Editorial: Hate must not win

Published 4:36 pm Tuesday, August 15, 2017

Bisecting Virginia, and running through Charlottesville is U.S. Route 29, known in the state as the 29th Infantry Division Memorial Highway.

The road through the Old Dominion is named after the Army division, which, along with the 1st Infantry Division, led the charge onto Omaha Beach in Normandy in World War II to retake the continent of Europe back from the horrors of Adolph Hitler’s Nazi Germany.

The division saw some the heaviest casualties of the fighting, with the earliest units seeing catastrophic losses.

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As we saw this weekend, hate, sadly, does not die, and several groups affiliated with the white supremacist and neo-Nazi movements descended on the city for the so-called “Unite the Right” rally, with hundreds carrying swastikas and other regalia of the enemy vanquished by the Greatest Generation more than 70 years ago.

These hate groups were, in turn, met by protesters, and things took a turn for the tragic when one of the white supremacists, James Alex Fields Jr., 20, intentionally plowed his car into a crowd of protesters.

When the scene cleared, 19 were injured and Heather Heyer, a 32-year-old paralegal, described by her family as passionate for social activism, was dead.

The resurgence of hate groups, such as those who invaded Charlottesville over the weekend, should trouble all in this country.

Many, including several Republican senators, took issue with the president’s lack of a specific condemnation of the white supremacists at the rally in his statement on Saturday.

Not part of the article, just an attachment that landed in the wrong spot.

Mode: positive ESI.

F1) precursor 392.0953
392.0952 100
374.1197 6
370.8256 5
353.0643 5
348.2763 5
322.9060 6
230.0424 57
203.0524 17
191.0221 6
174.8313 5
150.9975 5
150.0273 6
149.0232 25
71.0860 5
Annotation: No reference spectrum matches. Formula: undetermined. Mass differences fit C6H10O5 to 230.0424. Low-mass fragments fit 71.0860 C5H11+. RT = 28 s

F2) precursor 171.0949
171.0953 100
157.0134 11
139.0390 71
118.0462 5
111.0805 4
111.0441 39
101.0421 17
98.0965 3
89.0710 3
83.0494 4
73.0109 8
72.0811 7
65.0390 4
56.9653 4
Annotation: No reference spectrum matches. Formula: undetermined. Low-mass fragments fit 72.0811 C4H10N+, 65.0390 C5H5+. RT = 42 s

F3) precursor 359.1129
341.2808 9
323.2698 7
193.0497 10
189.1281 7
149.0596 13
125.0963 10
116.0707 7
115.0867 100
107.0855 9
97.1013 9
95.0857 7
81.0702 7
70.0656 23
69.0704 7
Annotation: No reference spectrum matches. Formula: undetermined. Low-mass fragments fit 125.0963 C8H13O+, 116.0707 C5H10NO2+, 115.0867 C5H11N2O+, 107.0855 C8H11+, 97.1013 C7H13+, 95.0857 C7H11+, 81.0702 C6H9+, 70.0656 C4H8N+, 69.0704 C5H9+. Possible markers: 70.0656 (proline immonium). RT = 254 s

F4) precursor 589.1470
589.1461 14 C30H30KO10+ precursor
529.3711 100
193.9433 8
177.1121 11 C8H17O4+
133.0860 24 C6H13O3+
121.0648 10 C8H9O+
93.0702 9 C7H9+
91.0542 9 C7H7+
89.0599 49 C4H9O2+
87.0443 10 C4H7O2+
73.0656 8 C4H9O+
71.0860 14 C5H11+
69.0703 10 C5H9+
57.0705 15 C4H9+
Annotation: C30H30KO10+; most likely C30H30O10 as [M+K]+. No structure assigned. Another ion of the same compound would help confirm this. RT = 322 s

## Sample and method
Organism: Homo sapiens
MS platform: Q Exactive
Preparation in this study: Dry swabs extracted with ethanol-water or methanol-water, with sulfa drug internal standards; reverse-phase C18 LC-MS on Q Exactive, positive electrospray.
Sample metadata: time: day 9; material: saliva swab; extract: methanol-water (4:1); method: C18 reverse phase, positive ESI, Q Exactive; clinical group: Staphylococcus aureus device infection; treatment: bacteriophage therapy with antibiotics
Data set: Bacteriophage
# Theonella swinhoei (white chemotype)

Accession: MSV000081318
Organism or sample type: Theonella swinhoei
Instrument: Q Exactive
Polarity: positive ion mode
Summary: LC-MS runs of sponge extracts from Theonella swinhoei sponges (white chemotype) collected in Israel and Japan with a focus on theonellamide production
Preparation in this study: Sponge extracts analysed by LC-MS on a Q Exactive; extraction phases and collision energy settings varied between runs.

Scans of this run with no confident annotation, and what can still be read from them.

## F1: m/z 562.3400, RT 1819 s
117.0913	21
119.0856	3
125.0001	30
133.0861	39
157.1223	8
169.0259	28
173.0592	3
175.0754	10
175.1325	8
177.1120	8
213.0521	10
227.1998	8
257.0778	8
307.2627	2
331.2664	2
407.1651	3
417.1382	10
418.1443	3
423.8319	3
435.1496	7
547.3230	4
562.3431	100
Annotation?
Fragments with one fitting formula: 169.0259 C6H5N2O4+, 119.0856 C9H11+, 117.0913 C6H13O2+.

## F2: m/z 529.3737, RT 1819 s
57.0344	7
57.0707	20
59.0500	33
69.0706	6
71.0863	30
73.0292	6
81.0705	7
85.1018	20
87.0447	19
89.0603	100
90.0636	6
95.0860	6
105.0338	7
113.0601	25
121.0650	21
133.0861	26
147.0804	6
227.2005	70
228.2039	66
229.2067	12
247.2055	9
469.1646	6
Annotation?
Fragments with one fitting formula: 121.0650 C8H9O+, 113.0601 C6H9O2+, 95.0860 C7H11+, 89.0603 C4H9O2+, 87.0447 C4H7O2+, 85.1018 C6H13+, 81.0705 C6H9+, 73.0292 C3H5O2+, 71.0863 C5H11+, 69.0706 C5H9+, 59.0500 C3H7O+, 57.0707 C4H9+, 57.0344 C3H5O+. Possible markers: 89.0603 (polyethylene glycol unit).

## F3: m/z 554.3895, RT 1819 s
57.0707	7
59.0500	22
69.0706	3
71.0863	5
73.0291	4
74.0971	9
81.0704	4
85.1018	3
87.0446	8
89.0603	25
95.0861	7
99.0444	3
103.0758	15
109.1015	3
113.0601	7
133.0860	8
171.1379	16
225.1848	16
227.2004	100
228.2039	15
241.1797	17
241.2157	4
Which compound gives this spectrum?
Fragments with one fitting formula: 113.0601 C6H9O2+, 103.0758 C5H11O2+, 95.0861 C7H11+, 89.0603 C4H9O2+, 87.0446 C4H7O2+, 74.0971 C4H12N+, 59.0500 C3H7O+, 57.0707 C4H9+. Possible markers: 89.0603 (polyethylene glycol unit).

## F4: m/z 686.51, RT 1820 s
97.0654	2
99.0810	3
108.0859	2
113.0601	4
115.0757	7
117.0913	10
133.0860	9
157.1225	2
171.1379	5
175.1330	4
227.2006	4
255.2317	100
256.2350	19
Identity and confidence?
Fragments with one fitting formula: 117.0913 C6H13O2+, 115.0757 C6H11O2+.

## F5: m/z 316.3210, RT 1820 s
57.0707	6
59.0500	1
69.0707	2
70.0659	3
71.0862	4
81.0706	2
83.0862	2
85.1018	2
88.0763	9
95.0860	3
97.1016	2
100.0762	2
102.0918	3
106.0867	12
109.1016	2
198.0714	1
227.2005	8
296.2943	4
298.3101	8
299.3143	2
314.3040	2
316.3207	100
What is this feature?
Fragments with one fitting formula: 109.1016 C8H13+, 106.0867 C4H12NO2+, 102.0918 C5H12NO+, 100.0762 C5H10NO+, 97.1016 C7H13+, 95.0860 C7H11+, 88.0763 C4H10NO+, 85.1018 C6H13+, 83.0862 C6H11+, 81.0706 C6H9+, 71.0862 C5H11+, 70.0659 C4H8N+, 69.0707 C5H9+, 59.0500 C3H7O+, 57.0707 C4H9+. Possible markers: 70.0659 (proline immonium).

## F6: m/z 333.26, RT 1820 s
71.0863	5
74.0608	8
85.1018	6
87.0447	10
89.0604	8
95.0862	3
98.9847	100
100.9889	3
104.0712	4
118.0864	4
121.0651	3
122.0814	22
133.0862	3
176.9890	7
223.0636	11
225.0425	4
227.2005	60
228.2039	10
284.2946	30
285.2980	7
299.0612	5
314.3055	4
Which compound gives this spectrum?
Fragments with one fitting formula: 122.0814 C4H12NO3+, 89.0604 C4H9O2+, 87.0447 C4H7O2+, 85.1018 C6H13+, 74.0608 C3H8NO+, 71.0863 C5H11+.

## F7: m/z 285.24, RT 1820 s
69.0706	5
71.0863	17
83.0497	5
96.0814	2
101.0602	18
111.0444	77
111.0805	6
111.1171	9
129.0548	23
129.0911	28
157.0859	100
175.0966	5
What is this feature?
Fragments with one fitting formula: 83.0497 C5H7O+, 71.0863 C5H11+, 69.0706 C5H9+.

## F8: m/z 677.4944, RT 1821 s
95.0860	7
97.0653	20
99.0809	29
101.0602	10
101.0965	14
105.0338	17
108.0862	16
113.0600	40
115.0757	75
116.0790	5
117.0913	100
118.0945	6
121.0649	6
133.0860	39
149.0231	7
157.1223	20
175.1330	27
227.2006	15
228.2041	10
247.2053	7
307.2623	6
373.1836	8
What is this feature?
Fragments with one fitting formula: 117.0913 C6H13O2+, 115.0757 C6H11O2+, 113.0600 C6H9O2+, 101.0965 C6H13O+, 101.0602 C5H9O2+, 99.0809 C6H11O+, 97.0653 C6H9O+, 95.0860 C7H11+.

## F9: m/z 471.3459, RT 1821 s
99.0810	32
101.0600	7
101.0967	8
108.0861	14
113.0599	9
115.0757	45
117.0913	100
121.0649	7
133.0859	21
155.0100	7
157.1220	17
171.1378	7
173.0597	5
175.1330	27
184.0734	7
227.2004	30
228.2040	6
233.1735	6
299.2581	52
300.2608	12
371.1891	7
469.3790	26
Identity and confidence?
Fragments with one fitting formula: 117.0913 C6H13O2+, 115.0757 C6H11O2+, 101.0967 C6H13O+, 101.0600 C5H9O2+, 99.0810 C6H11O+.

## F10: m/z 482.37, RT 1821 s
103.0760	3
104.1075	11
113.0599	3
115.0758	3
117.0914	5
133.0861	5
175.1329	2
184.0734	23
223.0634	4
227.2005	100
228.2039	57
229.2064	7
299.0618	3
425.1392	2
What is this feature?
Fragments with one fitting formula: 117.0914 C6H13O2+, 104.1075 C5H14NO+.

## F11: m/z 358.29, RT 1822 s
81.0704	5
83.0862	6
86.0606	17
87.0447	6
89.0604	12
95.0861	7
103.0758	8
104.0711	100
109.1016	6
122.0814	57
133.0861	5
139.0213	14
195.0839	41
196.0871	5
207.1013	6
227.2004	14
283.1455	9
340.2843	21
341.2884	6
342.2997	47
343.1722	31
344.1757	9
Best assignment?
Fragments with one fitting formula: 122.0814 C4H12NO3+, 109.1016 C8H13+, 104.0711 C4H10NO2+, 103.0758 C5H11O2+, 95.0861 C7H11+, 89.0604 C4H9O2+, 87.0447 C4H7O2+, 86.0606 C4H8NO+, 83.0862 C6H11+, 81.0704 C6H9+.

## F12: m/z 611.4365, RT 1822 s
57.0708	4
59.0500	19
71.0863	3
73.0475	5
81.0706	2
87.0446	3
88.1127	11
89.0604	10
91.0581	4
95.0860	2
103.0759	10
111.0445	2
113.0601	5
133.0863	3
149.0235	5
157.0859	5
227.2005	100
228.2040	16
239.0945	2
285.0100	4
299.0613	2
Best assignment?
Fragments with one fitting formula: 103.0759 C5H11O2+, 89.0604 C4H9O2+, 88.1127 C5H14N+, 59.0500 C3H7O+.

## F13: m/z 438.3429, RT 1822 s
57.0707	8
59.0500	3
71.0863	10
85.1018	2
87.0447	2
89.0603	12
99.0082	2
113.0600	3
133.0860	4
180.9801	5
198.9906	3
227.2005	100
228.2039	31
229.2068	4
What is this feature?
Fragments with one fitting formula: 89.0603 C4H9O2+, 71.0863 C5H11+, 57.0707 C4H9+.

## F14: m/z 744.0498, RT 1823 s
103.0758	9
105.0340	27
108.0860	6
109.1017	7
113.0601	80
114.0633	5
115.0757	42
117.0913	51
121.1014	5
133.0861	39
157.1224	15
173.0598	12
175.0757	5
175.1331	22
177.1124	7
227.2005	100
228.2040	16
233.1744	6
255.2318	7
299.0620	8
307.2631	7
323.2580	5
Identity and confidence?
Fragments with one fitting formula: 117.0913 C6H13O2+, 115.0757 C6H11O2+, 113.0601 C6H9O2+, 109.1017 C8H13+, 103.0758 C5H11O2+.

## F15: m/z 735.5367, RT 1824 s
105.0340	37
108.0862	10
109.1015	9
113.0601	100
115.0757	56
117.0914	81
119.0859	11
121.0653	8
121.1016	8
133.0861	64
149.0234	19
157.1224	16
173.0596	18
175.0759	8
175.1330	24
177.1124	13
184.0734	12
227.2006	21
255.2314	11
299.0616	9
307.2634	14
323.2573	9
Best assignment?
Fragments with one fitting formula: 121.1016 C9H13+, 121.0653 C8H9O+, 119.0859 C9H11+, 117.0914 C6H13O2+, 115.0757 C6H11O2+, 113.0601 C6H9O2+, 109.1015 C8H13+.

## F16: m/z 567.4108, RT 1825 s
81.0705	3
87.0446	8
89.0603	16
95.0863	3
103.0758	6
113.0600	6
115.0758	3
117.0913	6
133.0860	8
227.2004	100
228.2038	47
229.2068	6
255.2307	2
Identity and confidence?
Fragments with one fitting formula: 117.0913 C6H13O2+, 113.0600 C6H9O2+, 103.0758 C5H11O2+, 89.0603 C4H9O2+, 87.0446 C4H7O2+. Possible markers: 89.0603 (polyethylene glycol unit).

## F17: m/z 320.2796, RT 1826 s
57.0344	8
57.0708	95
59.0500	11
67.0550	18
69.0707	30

As U.S. Sen. Cory Gardner, R-Colorado, said, “This is not a time for vagaries. This isn’t a time for innuendo or to allow room to be read between the lines. This is a time to lay blame — to lay blame on bigotry, to lay blame on white supremacists, on white nationalism and on hatred.”

It is imperative that the White House makes it abundantly clear that these groups will not be tolerated, and the words of cabinet members on Sunday were reassuring.

Trump’s national security advisor, H.R. McMaster, was quick to declare the Charlottesville attack an act of terror and Attorney General Jeff Sessions said a federal civil rights probe will be conducted into the matter.

While most Americans are repulsed by the event of the weekend, what happened in Charlottesville is a symptom of the division our country has faced in recent times.

The issue of domestic terrorism must be addressed. While international terrorism should always be a priority, agencies dealing in law enforcement and homeland security must also be directed toward this growing problem at home.

And now, more than ever, it is critical that those involved in politics dial back the poisonous rhetoric that has polluted our discourse.

From the defeat of Nazi Germany to the victories of the Civil Rights movement in the United States in the 1960, the forces of equality and tolerance have pushed the world and nation toward progress.
Americans should be vigilant and ensure that no attempt to resurrect the dark movements of history should succeed.